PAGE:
Executed at the peak of Warhol's fame, Four Marilyns belongs to the artist's retrospective Reversal Series, designated as such due to the artist's reversal of his earlier silk-screen images employed to create negative impressions of familiar subjects. Within the Reversal Series, produced between 1979 and 1986, the revisited motif of Marilyn presents us with the most haunting imagery and the most lasting resonance. David Bourdon explains, "Warhol's Reversals recapitulate his portraits of famous faces but with the tonal values reversed. As if the spectator was looking at photographic negatives, highlighted faces have gone dark while former shadows now rush forward. The reversed Marilyns, especially, have a lurid otherworldly glow, as if illuminated by internal footlights" (D. Bourdon, Warhol, New York, 1989, p. 378).
The famous image of the Hollywood star, whose glamour, celebrity and suicide had captivated Warhol in the early 60s, quickly became a powerful icon of the Pop movement and an instantly recognizable logo of Warhol's art. With the Reversal Series, initiated almost two decades later, Warhol explores the potential of his earlier Pop iconography that art history had already canonized. By revisiting these subjects Warhol is not only scrutinizing issues of authorship, authenticity and artistic value but also the legitimacy of his own artistic code. The result is a striking combination of old and new. By recycling his signature motif of Marilyn and re-contextualizing an appropriation of an appropriation, he demonstrates that his image of Marilyn had now become more famous than Marilyn herself. Furthermore, by silk-screening the negative image of the original photograph and illuminating its shadows, the resulting image seemingly presents the alter-ego of his celebrated muse. From the beginning of his career, Warhol was obsessed with the imperfections of his own appearance and questioned the nature of art and beauty. Within the image of Marilyn, Warhol found a memento mori that could unite the obsessions driving his career: glamour, beauty and death. With this later artistic exploit, Warhol not only brought his career full circle but also demonstrated the richness and versatility of his aesthetic at a time when many thought artistic relevance to be finished.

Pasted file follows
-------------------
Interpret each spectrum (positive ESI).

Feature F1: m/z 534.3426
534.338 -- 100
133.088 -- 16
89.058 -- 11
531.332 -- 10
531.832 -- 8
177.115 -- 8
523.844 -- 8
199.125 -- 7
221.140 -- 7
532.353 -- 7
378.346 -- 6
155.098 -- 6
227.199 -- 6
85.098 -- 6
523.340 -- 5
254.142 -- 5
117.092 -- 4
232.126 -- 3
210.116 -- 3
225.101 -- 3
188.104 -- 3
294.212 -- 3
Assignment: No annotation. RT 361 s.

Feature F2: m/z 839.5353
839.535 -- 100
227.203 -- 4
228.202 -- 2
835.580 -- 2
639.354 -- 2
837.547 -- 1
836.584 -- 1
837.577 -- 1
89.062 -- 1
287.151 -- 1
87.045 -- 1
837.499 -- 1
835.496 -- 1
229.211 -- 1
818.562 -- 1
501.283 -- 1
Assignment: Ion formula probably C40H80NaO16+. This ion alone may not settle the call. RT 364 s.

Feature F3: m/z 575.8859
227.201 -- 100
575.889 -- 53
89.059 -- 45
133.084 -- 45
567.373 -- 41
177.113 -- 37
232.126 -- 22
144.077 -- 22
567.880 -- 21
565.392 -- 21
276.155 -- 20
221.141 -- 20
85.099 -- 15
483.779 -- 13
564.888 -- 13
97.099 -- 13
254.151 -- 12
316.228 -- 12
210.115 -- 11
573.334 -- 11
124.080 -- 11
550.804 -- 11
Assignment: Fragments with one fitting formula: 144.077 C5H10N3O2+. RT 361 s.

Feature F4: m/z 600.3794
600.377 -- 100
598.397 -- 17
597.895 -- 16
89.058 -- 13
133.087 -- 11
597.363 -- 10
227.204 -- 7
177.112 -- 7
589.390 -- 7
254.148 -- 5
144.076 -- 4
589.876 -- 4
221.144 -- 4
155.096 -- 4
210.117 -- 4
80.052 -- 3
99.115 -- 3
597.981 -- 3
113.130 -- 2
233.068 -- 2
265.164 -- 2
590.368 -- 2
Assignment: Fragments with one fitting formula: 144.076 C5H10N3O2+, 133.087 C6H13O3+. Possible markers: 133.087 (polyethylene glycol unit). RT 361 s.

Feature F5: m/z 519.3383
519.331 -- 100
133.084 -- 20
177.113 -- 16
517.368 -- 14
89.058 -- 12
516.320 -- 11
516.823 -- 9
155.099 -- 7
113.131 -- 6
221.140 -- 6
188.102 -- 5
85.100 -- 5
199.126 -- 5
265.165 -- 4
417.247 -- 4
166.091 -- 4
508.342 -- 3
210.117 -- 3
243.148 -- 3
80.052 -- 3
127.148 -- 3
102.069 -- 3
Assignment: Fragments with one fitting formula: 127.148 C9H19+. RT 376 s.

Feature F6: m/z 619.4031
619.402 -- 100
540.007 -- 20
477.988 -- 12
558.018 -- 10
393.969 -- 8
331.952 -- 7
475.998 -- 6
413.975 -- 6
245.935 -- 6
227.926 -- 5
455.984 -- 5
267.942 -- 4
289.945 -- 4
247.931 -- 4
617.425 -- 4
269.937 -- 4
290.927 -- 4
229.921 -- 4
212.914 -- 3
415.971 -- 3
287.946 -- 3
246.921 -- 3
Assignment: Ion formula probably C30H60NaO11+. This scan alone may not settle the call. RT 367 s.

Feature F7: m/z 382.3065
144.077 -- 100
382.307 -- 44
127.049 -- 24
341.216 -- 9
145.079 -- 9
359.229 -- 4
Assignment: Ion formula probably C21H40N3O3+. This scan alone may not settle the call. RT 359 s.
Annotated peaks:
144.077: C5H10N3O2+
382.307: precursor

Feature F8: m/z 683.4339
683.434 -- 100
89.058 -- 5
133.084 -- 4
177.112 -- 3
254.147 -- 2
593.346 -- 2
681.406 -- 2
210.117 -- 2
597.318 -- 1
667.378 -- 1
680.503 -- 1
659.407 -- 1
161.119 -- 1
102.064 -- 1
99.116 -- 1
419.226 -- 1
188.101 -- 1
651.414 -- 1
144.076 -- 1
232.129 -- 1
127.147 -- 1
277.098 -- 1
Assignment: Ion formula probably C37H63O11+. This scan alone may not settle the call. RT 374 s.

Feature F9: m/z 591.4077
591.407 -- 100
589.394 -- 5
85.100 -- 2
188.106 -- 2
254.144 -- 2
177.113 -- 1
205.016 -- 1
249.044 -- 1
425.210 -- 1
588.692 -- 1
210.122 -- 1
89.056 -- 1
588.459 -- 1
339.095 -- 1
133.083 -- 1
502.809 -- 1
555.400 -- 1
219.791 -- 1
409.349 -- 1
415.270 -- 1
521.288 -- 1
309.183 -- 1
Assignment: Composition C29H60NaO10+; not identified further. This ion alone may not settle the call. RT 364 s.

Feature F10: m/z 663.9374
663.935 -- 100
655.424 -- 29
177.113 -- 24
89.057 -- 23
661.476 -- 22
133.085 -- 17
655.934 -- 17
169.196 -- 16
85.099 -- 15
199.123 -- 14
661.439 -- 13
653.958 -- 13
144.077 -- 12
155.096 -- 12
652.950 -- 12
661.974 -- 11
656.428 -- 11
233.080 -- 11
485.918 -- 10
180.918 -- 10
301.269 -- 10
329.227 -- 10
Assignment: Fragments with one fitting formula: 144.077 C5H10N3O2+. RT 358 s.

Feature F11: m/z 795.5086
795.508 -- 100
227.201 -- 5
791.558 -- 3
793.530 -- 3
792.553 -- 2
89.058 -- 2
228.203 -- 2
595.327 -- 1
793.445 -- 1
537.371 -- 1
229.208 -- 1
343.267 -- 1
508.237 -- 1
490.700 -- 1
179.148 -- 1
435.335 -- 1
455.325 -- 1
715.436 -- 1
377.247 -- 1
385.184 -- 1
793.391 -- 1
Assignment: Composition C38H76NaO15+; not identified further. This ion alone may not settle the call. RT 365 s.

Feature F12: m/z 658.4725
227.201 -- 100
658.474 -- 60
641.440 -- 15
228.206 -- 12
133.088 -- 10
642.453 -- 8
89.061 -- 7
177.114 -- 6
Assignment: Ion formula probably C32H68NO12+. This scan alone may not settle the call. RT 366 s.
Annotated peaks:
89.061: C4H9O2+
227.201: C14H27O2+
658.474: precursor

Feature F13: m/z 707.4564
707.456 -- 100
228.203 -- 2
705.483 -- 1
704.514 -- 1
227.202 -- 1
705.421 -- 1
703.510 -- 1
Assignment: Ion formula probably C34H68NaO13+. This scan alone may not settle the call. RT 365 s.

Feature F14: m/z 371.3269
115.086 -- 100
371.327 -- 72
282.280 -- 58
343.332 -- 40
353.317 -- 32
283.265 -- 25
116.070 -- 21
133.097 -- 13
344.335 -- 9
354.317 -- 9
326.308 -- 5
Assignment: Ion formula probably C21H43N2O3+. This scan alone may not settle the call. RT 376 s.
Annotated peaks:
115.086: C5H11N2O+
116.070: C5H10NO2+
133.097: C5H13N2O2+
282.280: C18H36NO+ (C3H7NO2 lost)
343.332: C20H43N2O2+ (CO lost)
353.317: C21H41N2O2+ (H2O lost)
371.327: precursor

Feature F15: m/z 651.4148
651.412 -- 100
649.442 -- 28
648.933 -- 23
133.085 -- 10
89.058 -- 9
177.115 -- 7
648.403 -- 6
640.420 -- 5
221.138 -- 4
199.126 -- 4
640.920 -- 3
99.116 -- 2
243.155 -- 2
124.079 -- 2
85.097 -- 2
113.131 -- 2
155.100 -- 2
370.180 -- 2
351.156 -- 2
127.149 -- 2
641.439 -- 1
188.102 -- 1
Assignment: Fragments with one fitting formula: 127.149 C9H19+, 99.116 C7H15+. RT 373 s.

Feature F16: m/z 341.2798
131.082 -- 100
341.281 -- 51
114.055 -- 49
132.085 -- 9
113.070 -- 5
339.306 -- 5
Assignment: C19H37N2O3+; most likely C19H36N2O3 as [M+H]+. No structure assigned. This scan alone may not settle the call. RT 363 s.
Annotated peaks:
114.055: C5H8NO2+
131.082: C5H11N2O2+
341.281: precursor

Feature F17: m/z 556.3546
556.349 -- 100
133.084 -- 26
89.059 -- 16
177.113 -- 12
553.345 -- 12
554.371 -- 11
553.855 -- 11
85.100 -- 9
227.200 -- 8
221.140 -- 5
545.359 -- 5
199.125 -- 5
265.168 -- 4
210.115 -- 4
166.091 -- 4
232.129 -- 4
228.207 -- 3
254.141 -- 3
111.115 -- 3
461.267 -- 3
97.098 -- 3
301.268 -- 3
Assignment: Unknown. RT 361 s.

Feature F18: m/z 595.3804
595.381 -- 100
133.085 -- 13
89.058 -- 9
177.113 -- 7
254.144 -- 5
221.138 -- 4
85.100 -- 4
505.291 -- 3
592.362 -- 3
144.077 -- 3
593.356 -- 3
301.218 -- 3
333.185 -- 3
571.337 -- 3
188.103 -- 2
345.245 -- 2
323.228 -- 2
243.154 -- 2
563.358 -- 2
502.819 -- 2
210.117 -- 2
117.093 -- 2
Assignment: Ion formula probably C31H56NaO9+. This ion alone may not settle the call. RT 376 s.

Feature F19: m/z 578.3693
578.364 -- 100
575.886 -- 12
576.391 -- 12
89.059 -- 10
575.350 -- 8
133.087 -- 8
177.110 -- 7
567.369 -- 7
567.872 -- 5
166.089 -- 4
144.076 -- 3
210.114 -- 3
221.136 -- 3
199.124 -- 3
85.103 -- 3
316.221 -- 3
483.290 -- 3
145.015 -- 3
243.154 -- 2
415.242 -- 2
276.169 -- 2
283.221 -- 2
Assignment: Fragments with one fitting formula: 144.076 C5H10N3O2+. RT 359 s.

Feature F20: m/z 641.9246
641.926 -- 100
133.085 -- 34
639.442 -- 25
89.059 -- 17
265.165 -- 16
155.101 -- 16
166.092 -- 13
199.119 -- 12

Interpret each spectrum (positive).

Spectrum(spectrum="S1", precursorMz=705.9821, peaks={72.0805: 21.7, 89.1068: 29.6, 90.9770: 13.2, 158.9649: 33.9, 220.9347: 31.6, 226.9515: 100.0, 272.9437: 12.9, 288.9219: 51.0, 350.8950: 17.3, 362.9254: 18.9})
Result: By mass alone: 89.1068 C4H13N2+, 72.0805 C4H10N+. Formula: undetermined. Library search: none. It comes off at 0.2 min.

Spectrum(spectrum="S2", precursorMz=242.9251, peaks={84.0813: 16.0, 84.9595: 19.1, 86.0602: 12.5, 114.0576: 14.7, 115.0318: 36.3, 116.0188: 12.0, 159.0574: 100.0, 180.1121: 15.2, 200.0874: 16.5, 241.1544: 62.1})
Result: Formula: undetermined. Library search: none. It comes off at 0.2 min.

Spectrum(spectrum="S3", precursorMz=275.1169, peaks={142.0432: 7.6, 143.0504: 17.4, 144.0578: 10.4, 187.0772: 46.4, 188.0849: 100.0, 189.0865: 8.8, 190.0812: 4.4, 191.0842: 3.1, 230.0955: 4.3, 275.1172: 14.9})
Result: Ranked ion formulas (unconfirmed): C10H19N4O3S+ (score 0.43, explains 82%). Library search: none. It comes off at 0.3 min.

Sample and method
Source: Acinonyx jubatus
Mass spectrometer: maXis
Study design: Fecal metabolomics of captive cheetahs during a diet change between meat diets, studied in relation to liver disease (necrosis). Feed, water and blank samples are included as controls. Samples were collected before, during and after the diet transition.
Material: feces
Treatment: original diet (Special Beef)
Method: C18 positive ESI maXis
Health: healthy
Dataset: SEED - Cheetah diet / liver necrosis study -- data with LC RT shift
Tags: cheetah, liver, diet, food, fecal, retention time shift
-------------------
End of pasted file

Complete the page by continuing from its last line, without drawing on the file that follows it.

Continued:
The image of Marilyn is widely considered the most successful negative form from the Reversal Series because it epitomizes the haunting and nostalgic representation of the film icon and the magical but shallow artifice of Hollywood. In this stunning black on black version, the haunting specter of the screen goddess takes on a sculptural quality, the reversal process bestowing on Marilyn the monumental and almost timeless quality of a classical sculpture. Repeated four times against the black background as if in a filmstrip, Four Marilyns is a stylish monument to Monroe, Hollywood and the illusion of the Silver Screen deliberately intertwined with the mystique of Warhol's own legend.